Microsoft unveils new brand and road map, and extends support for the enterprise handheld devices market.
Redmond, Wash. — June 17, 2010 — No one would argue the way we work has changed. From retail, medical, manufacturing and a host of other industries, being tied to a fixed office location simply isn’t an option for a growing portion of the work force, and Microsoft is tackling this trend head-on. “Our Windows Embedded Business is focused on extending Windows and the benefits of cloud computing to the world of specialized devices,” said Steve Ballmer, Microsoft CEO.
Let’s face it: Real-time access to information isn’t just about increasing productivity. It’s how business is conducted every day around the world.
Historically, Microsoft has offered two software platforms to help original equipment manufacturers (OEMs) deliver the next generation of enterprise handheld devices: Windows Embedded CE (the Windows Embedded Compact 7 community technology preview was announced June 1 and is available for download) and Windows Mobile.
Today, during Motorola’s launch event for its ES400 enterprise digital assistant (EDA) in New York, Ballmer announced that Microsoft is making several key investments in the enterprise handheld device market, including the new Windows Embedded Handheld brand. “These releases will provide proven management and security functionality, while giving customers confidence that investments in handheld enterprise devices and line-of-business applications will be protected over time by an extended support life cycle,” Ballmer said.
Windows Embedded Handheld is a new software platform designed to meet key line-of-business (LOB) scenarios and boost productivity of the mobile enterprise work force by enabling users to capture, access and act on business critical information where and when they need it. The first release under the brand is scheduled to come this calendar year and build on the Windows Mobile 6.5 platform with trusted management and security features, as well as enhanced protection for existing enterprise investments in LOB applications on devices.
For users, this means OEMs can take enterprise handheld devices — like the ones you see store employees using when you’re out shopping — and create something extraordinary. These devices can vary greatly in functionality, but imagine the potential to enhance key LOB applications with the rich, immersive user experiences of touch or gesture response, plus enhanced connectivity to Windows-based PCs, servers and enterprise services.
In addition, Ballmer announced that Windows Embedded will continue to support developer tools used in building applications and experiences on today’s devices, including Microsoft Visual Studio 2008 and Windows Forms. This will help provide confidence that the existing investments will be protected over time as Microsoft releases new software platforms, as the operating system support life cycle will be extended to more closely align with the typical life cycle of devices in the enterprise.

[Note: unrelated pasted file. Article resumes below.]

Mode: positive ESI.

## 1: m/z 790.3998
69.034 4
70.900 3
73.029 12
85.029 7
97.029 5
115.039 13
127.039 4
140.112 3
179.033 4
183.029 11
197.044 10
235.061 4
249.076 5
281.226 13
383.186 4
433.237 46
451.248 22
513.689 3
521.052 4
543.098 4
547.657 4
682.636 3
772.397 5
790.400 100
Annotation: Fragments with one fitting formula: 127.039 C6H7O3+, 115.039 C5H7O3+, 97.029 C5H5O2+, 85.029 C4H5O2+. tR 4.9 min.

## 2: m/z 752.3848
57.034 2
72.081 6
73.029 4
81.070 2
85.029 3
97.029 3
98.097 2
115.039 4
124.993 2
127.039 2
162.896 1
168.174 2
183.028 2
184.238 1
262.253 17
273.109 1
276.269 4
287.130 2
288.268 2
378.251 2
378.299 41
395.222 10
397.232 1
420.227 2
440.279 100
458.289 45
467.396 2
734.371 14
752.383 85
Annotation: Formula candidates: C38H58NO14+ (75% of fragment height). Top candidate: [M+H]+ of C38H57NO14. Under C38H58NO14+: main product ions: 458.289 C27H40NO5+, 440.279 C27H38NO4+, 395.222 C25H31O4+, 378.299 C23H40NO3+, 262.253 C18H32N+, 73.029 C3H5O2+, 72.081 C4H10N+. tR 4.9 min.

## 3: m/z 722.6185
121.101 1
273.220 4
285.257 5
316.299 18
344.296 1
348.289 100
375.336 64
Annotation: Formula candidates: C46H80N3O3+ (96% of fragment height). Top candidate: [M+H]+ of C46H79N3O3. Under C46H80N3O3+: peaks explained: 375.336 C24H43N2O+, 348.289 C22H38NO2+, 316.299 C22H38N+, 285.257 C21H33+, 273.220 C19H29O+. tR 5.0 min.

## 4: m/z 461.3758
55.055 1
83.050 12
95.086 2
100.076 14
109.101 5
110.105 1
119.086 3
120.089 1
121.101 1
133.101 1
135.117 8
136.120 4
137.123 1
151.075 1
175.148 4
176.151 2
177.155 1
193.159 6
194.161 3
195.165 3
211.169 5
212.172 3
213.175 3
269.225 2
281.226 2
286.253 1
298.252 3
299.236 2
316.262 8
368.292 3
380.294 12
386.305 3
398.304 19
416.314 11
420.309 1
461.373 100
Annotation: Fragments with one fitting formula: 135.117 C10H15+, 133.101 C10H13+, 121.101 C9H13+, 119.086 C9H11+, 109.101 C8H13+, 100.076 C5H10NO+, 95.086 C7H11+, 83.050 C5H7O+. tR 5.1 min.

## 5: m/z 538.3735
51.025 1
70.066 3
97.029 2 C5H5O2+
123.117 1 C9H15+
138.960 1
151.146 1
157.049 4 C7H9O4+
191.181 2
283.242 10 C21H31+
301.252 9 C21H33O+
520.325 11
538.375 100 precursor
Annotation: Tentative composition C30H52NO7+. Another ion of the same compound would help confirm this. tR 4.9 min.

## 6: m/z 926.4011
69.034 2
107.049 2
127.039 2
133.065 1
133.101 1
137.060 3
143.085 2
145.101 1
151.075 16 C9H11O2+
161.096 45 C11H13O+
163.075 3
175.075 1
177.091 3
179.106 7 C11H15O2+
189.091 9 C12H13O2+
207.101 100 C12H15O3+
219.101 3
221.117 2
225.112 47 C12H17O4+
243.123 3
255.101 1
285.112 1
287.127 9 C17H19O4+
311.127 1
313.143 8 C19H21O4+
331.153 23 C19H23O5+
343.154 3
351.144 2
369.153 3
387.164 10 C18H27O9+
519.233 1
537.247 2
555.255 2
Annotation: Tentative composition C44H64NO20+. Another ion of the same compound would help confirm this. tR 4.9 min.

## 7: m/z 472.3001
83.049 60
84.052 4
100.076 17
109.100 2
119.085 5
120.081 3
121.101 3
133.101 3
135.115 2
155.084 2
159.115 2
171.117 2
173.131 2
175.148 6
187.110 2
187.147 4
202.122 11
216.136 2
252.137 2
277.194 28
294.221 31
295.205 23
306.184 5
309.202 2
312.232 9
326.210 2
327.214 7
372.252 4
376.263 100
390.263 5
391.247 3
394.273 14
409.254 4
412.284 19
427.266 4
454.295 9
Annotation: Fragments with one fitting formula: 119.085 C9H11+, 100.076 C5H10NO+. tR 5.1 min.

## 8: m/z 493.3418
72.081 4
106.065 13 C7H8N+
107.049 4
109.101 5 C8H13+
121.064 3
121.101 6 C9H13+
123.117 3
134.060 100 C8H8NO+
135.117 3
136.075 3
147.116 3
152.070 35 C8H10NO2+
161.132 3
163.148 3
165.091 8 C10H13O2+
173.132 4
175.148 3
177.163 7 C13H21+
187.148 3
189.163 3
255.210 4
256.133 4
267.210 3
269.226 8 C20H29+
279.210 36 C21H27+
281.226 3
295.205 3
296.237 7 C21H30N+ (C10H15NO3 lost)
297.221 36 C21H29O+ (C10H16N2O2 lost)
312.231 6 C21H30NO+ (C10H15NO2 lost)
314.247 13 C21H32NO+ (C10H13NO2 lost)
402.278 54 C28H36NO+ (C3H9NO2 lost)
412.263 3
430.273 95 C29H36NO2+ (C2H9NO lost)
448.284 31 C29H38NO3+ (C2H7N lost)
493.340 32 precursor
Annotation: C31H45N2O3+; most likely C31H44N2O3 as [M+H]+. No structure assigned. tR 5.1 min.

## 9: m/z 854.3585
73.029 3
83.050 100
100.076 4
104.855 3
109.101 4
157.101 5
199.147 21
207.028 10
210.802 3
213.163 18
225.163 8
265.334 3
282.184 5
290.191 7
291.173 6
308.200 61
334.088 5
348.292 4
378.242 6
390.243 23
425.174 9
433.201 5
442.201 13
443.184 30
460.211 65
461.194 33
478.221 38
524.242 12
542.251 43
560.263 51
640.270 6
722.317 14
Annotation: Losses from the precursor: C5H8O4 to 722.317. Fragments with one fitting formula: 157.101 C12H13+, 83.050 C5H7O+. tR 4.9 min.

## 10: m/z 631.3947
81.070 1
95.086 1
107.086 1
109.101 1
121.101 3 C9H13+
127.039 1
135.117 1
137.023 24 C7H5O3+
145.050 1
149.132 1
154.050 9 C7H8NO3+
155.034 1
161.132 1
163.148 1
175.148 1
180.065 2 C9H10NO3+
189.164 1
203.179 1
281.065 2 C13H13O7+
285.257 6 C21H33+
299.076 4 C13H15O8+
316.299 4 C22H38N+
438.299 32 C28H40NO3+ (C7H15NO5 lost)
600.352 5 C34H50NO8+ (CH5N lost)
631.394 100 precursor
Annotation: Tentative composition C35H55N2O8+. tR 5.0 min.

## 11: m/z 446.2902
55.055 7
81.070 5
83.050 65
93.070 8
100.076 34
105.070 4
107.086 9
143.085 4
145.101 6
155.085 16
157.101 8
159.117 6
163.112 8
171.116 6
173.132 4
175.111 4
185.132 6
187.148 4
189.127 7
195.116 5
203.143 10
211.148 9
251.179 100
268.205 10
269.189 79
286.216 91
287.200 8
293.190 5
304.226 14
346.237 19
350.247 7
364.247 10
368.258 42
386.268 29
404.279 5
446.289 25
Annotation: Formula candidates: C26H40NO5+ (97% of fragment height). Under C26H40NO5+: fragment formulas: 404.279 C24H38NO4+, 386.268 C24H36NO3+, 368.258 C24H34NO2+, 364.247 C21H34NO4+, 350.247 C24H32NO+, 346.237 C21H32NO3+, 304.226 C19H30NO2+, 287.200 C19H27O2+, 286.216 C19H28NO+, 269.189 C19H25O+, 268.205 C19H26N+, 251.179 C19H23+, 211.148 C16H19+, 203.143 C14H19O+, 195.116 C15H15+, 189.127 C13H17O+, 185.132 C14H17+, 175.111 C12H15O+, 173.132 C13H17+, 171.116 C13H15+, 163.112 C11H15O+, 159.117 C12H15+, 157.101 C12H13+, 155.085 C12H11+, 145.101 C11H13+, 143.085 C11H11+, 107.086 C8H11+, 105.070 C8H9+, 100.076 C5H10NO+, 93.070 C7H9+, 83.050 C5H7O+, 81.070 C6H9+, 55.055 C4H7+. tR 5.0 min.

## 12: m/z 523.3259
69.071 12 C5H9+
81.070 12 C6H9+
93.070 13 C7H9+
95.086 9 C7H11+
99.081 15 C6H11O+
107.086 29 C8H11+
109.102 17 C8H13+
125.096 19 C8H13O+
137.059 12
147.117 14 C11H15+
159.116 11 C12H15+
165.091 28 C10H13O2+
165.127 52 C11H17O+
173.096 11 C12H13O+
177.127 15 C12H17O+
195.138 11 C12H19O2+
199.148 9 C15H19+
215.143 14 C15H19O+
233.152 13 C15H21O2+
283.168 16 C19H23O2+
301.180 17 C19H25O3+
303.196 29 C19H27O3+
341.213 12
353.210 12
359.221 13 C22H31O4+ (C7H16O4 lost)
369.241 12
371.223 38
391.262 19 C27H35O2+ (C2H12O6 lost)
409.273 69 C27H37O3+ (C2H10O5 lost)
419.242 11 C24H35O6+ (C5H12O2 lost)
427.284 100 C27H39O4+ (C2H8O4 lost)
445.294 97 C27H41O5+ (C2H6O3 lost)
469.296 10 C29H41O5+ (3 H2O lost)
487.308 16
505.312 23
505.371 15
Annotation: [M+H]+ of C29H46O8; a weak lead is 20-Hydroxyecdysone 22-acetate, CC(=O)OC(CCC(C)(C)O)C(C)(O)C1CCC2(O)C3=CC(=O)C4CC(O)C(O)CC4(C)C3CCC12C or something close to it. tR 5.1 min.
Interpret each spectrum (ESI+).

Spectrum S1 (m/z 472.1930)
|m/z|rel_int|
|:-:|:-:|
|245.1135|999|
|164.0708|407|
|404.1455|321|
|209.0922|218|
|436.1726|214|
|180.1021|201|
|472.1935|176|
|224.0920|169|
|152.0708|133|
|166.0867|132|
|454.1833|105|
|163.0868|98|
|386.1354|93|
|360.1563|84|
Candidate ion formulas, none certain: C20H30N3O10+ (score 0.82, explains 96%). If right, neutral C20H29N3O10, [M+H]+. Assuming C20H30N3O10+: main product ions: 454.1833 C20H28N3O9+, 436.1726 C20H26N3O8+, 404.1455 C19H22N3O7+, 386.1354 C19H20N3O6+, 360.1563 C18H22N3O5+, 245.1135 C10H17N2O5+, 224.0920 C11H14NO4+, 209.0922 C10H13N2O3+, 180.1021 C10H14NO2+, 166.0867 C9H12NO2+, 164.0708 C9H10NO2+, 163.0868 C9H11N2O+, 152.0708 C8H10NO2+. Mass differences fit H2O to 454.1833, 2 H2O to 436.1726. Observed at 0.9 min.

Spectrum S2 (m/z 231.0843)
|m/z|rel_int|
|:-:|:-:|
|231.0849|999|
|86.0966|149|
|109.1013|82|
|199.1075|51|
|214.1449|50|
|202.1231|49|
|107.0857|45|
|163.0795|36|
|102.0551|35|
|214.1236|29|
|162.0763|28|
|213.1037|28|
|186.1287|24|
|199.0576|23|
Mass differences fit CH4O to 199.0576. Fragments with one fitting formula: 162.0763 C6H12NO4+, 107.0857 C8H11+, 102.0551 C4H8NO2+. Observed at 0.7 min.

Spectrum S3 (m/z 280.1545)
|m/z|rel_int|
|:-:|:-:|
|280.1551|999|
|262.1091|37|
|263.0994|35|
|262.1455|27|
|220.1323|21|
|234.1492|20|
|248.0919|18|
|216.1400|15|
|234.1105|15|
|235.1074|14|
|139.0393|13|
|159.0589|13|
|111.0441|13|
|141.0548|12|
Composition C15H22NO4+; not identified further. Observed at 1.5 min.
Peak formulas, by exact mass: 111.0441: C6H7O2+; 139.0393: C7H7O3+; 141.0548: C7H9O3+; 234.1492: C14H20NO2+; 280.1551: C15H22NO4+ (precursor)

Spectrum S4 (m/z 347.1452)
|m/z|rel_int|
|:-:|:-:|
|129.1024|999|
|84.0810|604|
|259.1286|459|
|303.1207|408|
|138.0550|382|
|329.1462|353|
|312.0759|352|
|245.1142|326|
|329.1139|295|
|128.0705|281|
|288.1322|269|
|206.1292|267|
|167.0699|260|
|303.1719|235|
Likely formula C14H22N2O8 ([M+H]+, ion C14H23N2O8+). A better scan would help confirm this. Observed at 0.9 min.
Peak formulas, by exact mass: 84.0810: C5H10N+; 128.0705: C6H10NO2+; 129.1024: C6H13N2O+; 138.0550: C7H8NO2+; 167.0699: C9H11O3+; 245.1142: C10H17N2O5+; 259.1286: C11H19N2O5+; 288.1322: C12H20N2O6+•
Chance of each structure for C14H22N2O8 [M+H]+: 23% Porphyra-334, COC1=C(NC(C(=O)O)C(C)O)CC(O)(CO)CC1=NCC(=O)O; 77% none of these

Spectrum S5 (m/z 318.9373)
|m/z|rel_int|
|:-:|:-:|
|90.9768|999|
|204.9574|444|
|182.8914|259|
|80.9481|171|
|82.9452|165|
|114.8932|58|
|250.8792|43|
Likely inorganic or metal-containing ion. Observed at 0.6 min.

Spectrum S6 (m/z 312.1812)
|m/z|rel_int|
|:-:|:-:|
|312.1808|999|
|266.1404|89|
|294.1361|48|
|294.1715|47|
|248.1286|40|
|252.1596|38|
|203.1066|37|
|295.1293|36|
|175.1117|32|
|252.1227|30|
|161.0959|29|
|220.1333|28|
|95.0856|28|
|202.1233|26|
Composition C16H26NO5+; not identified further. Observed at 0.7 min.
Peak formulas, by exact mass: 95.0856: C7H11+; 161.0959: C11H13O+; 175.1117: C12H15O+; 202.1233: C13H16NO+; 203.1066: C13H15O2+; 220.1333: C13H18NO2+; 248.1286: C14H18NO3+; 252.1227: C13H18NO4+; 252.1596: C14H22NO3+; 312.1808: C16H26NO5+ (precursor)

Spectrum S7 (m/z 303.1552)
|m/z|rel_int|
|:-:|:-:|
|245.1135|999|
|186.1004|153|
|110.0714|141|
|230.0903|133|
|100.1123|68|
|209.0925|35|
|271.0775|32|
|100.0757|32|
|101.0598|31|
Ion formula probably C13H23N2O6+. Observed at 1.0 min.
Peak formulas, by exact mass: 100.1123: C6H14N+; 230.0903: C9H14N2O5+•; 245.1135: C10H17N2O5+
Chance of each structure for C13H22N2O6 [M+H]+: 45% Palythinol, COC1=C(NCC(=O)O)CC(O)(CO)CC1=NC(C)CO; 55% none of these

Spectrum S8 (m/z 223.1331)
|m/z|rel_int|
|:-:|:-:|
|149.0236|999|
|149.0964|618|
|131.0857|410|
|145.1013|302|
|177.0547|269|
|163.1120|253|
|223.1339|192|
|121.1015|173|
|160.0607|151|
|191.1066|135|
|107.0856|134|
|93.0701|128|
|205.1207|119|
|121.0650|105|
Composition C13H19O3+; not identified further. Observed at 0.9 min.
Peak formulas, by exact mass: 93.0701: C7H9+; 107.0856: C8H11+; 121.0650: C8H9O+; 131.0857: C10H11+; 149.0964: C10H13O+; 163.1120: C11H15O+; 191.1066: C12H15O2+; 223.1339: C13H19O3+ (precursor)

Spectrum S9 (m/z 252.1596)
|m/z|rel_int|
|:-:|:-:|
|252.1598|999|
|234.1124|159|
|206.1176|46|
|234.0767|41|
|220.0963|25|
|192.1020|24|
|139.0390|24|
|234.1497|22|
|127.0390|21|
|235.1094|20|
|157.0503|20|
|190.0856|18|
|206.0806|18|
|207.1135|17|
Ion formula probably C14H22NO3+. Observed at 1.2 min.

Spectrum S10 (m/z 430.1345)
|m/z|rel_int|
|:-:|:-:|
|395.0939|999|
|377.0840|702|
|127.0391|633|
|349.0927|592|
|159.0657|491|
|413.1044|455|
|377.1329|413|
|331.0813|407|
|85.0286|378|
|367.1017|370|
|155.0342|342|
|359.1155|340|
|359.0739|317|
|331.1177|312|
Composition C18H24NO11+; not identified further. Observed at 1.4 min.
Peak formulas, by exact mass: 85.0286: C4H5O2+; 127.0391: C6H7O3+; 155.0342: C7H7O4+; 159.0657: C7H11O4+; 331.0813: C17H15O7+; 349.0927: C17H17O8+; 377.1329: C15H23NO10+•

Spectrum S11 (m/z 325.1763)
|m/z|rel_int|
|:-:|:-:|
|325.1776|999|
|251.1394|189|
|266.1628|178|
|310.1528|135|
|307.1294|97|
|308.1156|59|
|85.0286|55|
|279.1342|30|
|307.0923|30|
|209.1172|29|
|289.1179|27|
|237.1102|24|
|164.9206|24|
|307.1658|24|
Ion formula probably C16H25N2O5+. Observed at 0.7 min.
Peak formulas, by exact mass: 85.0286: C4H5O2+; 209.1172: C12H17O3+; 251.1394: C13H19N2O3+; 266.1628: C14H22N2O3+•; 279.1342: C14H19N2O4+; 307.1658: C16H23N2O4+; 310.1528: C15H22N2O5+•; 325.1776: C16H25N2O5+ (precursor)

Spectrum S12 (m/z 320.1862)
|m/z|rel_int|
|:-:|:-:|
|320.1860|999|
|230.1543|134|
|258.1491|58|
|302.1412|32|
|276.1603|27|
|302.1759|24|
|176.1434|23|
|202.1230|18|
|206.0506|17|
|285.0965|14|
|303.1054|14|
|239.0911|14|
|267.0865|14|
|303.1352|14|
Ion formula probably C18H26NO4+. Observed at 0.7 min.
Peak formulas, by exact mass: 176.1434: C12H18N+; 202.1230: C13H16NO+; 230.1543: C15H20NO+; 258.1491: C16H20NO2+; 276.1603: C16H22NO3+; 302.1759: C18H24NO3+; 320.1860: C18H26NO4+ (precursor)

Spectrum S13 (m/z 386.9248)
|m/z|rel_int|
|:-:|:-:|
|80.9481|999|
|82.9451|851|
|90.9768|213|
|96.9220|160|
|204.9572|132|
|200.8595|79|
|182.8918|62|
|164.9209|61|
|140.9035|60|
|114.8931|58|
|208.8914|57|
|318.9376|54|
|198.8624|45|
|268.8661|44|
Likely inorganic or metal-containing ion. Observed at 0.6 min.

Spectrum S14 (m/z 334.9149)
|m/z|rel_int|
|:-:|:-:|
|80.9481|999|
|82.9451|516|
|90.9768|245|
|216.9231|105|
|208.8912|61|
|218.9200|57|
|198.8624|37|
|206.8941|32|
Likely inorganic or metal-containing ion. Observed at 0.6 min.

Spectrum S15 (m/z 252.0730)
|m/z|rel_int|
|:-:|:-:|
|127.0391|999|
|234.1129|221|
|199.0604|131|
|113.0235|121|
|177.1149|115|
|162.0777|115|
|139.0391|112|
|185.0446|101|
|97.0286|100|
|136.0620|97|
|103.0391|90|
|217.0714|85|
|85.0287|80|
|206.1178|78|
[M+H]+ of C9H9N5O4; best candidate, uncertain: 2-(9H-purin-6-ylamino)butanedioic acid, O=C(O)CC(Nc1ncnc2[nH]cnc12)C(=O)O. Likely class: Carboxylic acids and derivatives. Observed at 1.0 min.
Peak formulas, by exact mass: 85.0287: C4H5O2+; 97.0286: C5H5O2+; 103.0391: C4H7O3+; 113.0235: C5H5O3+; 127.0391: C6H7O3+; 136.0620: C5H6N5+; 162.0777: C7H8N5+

Likewise for enterprise customers of our OEMs, investments in existing enterprise LOB applications will also be protected. An updated Windows Embedded Handheld platform based on Windows 7 technologies (Windows Embedded Compact 7) will be released in the second half of calendar year 2011, offering enhanced features and functionality to meet the needs of networked enterprise devices. The platform will also enable new key scenarios through support for rich user interfaces and natural input. A clear migration path will be available for these applications with Microsoft tools and technologies to a new application platform based on Microsoft Silverlight and Microsoft XNA, as well as Visual Studio 2010, with the Windows Embedded Handheld release in 2011.
The future for enterprise handheld devices is endless. A current white paper from analyst firm VDC Research estimates there were 2.3 million device shipments in 2009 and anticipates this number to exceed 4.3 million by 2014. The Windows Embedded CE and Windows Mobile platforms accounted for 87 percent of these 2009 shipments, according to VDC Research, and the relationships with its partner ecosystem continue to strengthen.
Motorola’s ES400, just announced today, is a great example of what can be achieved when companies like Motorola and Microsoft collaborate to meet the needs of this space.
The ES400 integrates voice and advanced data capabilities, which bring out the full potential of mobile professionals by empowering them with the information and interaction they need to transform operations, increase enterprise profitability and complete their jobs virtually anywhere, anytime.
The next year is going to be a very exciting time for Windows Embedded as it continues to bring innovation to the enterprise handheld device space. Be sure to keep an eye on the Windows Embedded Newsroom for updates in the days, weeks and months ahead.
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